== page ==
By Barry Johnson Director, Wills & Estates | Commercial
Last week I was perusing LinkedIn and I received two professional requests by individuals who were known within my networks to be deceased. As a Wills & Estates practitioner, it got me thinking about the many clients I have sat down with in consultation, unaware that they can include social media accounts as part of their Wills instructions.
Most social media sites do not have a clear policy as to what happens to a social media account when a loved one passes away. The process can be highly involved, often requiring a death certificate and this can be a stressful process at a very emotional time, so it is important to have clear instructions as to who will manage your accounts and for what purpose. This also means that you are less likely to fall victim to identity theft even after you die.
Why should this matter?
In terms of Wills & Estates Planning, should someone pretend to be you, they could access a number of credit facilities on your behalf (should they still be kept active by your beneficiaries) and/or your reputation could be damaged should anyone try and defame you posthumously. If you are a public figure, a business owner or HNWI (high net worth individual) the reputational damage to your name, brand or family could be significant.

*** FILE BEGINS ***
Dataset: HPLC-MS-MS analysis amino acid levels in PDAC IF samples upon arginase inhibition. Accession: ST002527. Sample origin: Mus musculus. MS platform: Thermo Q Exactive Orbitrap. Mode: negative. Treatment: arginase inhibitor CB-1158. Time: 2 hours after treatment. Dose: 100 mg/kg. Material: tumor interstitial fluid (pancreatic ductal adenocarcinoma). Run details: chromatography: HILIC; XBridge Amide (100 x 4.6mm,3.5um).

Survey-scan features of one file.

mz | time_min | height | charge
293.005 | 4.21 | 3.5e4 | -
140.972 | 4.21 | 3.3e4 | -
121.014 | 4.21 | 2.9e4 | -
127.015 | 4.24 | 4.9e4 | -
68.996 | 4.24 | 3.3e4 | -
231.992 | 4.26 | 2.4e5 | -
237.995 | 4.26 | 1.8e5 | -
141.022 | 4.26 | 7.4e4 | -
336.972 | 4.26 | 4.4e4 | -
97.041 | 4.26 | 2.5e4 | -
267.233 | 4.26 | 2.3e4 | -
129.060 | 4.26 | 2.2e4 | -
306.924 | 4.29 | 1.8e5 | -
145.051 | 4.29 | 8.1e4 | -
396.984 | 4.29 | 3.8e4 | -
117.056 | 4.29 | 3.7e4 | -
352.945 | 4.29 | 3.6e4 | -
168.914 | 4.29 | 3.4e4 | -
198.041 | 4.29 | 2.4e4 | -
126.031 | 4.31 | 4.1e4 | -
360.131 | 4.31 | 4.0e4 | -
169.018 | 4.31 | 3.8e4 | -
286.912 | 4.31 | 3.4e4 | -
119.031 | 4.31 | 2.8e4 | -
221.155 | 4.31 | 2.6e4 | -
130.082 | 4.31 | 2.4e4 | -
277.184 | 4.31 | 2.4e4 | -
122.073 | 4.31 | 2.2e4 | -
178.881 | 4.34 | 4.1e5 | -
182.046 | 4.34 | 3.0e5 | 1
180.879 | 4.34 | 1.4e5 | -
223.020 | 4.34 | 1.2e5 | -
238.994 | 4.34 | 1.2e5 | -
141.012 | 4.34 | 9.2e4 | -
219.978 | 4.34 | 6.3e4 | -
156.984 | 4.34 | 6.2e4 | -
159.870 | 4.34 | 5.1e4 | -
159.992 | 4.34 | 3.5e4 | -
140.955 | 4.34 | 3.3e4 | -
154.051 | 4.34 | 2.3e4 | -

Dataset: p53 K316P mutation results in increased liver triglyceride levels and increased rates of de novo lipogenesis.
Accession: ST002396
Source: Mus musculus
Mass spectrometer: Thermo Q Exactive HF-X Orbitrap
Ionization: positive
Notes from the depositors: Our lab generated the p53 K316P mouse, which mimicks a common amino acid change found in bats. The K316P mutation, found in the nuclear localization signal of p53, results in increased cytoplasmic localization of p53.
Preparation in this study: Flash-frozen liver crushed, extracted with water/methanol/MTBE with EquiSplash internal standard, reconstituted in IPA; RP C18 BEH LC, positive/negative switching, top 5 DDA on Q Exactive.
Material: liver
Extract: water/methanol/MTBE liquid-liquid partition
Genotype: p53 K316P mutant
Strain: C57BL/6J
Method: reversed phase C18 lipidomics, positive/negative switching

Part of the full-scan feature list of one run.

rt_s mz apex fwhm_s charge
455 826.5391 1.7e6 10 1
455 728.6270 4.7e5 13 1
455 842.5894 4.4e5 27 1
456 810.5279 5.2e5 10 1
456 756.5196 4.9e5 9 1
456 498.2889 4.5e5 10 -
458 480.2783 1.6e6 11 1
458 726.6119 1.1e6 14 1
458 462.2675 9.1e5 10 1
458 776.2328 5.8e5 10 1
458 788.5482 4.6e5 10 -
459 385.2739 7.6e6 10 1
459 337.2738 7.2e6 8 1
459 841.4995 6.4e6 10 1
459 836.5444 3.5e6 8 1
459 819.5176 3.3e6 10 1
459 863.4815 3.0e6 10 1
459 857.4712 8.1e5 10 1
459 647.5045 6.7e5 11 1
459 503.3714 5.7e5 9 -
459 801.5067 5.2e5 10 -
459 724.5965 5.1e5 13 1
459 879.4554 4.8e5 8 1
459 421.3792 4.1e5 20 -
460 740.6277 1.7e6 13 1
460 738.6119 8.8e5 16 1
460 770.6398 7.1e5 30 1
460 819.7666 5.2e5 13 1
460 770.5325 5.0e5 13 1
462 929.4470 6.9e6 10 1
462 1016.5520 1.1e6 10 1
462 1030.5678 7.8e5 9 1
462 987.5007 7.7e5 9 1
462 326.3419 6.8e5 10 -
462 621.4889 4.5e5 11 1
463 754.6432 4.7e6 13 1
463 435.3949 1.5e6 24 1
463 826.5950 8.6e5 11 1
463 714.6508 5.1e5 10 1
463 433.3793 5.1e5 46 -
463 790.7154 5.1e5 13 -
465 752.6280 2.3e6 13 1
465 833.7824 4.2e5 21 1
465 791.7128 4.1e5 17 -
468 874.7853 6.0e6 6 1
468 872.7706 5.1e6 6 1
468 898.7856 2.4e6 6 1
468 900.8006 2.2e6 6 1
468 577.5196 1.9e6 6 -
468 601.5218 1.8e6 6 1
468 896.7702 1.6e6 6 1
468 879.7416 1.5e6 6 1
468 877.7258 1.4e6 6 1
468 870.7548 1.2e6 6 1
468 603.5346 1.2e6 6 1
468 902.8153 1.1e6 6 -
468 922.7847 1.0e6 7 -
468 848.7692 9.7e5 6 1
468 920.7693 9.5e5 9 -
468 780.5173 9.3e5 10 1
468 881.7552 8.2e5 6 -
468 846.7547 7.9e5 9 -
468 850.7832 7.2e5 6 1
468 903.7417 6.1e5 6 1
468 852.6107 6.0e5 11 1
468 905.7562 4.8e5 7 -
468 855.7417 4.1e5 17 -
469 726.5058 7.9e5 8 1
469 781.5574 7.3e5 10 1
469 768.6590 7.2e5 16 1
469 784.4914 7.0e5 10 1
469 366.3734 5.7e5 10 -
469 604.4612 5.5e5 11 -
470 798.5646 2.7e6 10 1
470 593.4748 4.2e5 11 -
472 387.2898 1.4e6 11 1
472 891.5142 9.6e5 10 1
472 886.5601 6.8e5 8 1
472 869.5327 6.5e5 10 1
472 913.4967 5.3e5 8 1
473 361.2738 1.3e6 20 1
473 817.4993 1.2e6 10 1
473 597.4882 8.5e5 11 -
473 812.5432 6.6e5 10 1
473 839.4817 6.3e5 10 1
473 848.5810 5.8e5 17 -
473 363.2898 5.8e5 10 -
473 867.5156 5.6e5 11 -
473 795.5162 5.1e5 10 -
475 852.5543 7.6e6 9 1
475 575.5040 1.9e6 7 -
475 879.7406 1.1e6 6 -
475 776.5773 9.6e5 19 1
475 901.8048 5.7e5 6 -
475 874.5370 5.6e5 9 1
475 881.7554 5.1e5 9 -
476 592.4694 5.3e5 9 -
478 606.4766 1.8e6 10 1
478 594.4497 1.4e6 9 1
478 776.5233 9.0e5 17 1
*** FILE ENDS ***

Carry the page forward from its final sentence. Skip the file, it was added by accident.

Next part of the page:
Things to consider
- Make a list of all the accounts you have i.e. Facebook, Twitter, LinkedIn etc
- Create a password list in softcopy and hardcopy form – give this to the person you trust
- Detail who you would like to manage your accounts and for what purpose
If you would like to include social media as part of your Wills & Estates Planning, or to find out more, call us on 07 3221 2527 or email me directly email@example.com